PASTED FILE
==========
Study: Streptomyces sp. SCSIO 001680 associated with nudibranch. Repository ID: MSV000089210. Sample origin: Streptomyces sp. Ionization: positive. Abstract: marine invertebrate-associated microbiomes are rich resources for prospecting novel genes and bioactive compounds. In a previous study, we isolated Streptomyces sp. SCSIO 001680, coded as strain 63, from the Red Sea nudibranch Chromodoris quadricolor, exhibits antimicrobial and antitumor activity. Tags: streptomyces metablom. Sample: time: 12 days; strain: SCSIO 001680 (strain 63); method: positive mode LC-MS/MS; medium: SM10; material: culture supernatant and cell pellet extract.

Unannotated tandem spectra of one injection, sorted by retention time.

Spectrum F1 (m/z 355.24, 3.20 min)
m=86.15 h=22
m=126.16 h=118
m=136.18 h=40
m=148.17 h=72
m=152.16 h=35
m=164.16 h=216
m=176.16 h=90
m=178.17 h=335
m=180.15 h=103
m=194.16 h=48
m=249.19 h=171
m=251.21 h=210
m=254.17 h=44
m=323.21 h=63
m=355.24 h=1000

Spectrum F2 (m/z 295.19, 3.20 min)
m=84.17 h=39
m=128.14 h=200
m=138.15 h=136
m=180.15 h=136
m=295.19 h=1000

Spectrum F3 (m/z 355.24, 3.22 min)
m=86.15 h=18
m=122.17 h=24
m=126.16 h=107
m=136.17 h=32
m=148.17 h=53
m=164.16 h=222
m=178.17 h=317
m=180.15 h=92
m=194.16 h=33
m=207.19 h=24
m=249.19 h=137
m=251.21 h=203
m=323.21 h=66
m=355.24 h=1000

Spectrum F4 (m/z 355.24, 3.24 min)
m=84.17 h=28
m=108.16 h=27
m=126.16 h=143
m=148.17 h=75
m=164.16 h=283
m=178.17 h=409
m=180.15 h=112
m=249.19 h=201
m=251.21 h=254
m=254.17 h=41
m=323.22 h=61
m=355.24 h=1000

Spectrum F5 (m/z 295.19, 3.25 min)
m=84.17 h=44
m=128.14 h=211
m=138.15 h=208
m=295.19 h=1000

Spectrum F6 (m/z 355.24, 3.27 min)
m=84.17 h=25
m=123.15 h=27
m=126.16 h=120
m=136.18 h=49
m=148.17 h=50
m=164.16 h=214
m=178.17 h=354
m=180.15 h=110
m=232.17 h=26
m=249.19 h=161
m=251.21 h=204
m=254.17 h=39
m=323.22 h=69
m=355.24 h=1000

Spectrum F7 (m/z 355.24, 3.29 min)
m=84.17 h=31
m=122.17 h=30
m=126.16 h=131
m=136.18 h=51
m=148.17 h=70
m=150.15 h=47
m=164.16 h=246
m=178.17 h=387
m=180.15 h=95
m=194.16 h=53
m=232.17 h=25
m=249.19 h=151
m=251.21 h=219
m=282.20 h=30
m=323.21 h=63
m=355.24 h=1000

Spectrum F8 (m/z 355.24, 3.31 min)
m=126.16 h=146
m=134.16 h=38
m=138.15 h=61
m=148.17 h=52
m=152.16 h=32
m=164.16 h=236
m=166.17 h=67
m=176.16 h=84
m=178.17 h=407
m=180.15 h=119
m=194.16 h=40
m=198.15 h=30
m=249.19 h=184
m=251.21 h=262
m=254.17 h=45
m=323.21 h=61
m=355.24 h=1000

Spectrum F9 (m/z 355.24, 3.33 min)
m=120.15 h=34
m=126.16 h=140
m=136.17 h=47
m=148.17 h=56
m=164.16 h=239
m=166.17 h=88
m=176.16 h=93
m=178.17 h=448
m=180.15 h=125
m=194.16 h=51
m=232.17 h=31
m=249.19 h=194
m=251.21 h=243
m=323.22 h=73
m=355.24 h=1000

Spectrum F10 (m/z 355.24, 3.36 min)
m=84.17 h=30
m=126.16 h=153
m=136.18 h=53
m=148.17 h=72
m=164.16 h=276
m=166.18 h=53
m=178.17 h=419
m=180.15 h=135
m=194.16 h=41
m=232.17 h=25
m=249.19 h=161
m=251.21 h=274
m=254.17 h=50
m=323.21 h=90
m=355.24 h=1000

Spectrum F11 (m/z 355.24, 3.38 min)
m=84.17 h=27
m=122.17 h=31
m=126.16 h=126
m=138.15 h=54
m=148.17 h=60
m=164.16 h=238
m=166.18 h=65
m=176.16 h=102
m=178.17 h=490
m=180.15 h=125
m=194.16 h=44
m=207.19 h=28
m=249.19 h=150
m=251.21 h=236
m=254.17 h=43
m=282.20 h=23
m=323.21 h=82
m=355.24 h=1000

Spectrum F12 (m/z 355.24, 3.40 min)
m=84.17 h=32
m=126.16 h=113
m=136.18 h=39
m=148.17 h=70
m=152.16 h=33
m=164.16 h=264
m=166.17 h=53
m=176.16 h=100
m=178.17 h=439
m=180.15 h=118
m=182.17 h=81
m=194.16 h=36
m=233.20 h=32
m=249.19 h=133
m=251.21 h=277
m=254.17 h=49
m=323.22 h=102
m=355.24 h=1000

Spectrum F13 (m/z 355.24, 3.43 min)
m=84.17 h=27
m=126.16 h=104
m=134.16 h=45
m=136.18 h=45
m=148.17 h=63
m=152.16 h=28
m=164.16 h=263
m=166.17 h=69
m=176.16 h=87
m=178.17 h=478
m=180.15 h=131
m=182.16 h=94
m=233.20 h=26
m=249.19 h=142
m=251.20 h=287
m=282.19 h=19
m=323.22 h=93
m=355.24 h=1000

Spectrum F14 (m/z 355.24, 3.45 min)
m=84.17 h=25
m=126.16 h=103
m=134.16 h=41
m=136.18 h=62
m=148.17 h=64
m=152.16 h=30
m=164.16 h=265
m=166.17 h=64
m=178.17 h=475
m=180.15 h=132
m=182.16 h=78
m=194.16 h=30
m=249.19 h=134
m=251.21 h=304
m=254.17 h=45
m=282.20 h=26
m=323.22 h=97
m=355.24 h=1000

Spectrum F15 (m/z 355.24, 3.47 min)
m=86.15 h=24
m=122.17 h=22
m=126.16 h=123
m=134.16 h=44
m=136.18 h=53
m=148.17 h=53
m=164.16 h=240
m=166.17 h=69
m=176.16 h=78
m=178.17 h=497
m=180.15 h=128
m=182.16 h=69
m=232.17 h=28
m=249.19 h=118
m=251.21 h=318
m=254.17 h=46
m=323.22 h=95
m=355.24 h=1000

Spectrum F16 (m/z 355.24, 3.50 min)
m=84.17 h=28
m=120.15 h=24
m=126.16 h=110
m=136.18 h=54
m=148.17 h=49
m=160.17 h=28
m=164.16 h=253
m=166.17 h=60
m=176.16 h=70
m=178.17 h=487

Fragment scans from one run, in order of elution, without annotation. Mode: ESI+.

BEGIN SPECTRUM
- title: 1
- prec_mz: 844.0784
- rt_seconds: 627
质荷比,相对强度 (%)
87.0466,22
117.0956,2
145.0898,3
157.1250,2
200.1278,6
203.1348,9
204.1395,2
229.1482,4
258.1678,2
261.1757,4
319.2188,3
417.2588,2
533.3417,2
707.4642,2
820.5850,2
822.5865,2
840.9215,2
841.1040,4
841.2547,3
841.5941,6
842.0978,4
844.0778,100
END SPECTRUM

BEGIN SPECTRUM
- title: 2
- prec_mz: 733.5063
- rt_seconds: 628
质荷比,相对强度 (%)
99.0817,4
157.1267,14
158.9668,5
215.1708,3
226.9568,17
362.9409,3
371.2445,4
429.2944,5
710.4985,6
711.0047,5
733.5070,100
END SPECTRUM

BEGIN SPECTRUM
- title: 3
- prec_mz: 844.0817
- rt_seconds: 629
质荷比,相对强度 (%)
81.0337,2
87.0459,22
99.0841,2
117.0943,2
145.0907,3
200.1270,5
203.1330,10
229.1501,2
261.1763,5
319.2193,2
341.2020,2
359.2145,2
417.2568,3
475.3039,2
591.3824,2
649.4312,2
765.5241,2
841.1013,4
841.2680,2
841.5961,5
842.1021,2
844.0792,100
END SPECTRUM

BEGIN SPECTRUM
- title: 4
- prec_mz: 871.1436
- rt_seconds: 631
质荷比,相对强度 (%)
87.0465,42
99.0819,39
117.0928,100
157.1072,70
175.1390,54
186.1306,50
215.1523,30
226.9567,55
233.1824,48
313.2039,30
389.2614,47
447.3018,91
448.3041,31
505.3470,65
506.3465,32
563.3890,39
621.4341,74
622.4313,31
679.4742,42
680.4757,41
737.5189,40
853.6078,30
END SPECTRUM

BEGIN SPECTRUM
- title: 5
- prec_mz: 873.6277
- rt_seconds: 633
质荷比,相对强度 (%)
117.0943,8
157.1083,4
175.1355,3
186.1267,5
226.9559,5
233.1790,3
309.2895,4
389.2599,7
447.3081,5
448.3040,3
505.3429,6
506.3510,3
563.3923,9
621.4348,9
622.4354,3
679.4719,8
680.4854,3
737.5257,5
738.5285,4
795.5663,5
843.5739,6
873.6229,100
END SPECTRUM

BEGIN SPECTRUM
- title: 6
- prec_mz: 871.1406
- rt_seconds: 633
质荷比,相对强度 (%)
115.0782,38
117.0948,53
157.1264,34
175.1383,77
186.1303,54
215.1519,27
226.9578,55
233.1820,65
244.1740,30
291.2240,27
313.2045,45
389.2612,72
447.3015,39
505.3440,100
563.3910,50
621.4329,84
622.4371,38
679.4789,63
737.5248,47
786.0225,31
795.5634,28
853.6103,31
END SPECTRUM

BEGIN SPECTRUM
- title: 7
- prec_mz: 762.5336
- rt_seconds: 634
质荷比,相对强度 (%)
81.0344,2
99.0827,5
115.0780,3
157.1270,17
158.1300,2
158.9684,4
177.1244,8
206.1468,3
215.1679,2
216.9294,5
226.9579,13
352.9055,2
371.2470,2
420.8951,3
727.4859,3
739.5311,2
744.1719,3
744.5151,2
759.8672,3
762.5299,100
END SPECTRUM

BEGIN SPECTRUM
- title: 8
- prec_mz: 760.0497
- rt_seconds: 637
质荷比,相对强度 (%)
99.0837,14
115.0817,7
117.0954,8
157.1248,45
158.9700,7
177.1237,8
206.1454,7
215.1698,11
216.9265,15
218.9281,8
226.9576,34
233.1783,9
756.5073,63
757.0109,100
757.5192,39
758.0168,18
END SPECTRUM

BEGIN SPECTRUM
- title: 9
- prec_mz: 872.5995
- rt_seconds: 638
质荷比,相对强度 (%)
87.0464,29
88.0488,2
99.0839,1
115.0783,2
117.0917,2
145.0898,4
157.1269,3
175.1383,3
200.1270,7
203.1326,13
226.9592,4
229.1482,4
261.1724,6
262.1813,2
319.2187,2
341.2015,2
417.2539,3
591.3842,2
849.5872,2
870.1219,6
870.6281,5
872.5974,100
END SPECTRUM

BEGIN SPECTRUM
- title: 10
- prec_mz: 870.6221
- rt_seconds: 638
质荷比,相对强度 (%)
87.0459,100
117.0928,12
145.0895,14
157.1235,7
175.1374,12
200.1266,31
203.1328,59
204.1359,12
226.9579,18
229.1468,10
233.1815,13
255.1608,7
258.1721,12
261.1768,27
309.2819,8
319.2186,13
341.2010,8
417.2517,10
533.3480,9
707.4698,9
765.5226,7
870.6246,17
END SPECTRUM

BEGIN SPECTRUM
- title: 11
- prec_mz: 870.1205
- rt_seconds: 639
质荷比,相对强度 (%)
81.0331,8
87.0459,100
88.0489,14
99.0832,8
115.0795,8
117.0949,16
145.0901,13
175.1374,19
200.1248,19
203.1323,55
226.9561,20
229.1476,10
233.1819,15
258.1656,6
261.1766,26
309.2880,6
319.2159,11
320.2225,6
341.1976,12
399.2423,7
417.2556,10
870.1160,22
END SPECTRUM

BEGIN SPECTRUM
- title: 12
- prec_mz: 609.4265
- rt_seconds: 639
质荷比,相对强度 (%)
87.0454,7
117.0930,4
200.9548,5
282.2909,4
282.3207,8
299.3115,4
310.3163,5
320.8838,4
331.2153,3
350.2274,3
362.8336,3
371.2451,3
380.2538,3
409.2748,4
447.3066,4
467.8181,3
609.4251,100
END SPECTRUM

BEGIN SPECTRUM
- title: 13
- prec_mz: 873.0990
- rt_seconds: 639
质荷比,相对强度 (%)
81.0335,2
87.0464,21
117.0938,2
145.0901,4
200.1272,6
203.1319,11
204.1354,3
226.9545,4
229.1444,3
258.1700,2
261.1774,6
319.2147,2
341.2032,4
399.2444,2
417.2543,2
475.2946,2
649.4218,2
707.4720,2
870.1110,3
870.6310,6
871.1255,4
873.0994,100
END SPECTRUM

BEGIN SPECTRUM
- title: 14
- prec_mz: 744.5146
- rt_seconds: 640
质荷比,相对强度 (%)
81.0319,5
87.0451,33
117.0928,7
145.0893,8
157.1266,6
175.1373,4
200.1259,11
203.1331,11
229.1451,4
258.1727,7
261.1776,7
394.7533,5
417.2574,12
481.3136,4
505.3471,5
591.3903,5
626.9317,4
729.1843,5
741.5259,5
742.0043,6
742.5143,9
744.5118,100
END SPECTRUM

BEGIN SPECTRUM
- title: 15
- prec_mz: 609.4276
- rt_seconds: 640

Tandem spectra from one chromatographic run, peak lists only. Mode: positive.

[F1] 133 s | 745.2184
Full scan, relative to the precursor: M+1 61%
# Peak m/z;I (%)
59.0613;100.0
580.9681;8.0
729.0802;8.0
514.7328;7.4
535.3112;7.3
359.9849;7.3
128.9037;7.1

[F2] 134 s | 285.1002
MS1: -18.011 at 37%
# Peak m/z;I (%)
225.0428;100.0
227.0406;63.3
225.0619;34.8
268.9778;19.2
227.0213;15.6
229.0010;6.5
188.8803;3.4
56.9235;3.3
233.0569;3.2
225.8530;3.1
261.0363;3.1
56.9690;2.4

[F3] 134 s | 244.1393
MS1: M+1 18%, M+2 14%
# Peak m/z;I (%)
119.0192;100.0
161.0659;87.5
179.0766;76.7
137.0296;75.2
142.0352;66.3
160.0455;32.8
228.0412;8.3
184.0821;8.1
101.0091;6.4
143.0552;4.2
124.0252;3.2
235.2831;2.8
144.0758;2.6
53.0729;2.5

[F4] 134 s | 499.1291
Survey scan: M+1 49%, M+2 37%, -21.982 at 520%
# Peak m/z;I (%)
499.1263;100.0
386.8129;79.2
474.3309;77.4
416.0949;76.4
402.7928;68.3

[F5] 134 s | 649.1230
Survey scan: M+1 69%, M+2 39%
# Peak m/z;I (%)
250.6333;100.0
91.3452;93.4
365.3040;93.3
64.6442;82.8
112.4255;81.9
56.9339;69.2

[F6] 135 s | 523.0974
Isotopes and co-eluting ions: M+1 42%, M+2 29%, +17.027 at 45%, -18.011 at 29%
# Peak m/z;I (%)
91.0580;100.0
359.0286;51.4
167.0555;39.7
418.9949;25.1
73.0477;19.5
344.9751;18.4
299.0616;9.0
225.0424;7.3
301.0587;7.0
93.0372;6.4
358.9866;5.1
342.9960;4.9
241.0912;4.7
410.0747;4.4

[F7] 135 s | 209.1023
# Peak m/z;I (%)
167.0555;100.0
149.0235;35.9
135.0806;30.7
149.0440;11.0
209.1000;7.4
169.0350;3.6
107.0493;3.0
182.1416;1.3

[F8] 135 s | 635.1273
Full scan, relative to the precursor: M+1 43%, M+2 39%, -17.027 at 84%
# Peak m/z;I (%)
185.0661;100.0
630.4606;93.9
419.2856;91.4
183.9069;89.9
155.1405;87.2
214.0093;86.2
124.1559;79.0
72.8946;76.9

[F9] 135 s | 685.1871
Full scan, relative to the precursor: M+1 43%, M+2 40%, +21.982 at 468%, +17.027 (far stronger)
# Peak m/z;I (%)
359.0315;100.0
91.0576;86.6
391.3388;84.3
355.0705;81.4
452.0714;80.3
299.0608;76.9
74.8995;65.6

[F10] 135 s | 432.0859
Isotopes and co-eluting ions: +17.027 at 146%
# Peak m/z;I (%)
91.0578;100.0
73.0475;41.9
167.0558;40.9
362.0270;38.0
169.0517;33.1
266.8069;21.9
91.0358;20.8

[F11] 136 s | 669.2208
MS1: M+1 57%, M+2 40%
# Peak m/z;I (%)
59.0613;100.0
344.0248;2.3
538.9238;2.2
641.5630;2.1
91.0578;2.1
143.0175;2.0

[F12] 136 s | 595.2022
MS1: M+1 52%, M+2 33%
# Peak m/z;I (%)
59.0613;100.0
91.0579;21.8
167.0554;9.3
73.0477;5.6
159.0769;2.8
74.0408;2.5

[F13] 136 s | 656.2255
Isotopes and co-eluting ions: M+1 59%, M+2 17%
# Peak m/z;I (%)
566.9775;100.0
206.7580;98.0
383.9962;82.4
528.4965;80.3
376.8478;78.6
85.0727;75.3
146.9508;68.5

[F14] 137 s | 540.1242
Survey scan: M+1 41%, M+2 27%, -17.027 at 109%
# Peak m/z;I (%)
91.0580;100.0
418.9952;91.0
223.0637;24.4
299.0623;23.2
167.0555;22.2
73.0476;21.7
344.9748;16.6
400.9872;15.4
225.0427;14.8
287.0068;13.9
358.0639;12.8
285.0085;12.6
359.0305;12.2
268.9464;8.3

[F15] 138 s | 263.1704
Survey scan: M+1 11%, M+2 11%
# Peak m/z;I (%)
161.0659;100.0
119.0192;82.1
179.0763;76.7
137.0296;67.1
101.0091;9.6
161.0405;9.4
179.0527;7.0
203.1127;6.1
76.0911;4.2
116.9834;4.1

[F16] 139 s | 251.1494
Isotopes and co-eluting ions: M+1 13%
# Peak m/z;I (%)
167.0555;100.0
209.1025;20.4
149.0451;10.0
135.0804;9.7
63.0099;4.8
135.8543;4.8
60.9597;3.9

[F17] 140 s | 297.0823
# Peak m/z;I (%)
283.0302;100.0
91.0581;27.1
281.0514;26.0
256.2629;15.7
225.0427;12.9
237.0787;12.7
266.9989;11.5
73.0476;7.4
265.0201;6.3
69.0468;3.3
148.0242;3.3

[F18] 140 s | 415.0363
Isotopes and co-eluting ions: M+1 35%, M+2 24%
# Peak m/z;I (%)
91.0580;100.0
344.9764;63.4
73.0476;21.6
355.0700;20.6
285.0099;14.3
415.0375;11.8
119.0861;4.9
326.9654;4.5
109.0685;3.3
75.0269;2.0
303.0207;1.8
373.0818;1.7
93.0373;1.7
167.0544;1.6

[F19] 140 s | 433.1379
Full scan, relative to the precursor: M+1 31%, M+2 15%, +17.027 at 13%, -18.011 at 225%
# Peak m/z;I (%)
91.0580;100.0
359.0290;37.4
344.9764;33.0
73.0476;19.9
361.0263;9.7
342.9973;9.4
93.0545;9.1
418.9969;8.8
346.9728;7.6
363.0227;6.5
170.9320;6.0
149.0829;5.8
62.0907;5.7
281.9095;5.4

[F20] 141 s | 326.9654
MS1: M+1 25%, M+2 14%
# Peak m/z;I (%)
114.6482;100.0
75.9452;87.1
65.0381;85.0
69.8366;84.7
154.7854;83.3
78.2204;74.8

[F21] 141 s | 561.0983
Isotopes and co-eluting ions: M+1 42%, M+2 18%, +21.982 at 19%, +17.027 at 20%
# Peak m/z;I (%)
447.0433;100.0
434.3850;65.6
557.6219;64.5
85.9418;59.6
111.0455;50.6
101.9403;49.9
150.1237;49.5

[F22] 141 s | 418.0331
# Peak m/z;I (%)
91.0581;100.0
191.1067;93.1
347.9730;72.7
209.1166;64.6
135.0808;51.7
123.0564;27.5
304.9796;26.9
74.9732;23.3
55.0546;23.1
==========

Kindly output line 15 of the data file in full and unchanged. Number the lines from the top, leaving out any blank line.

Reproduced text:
m=251.21 h=210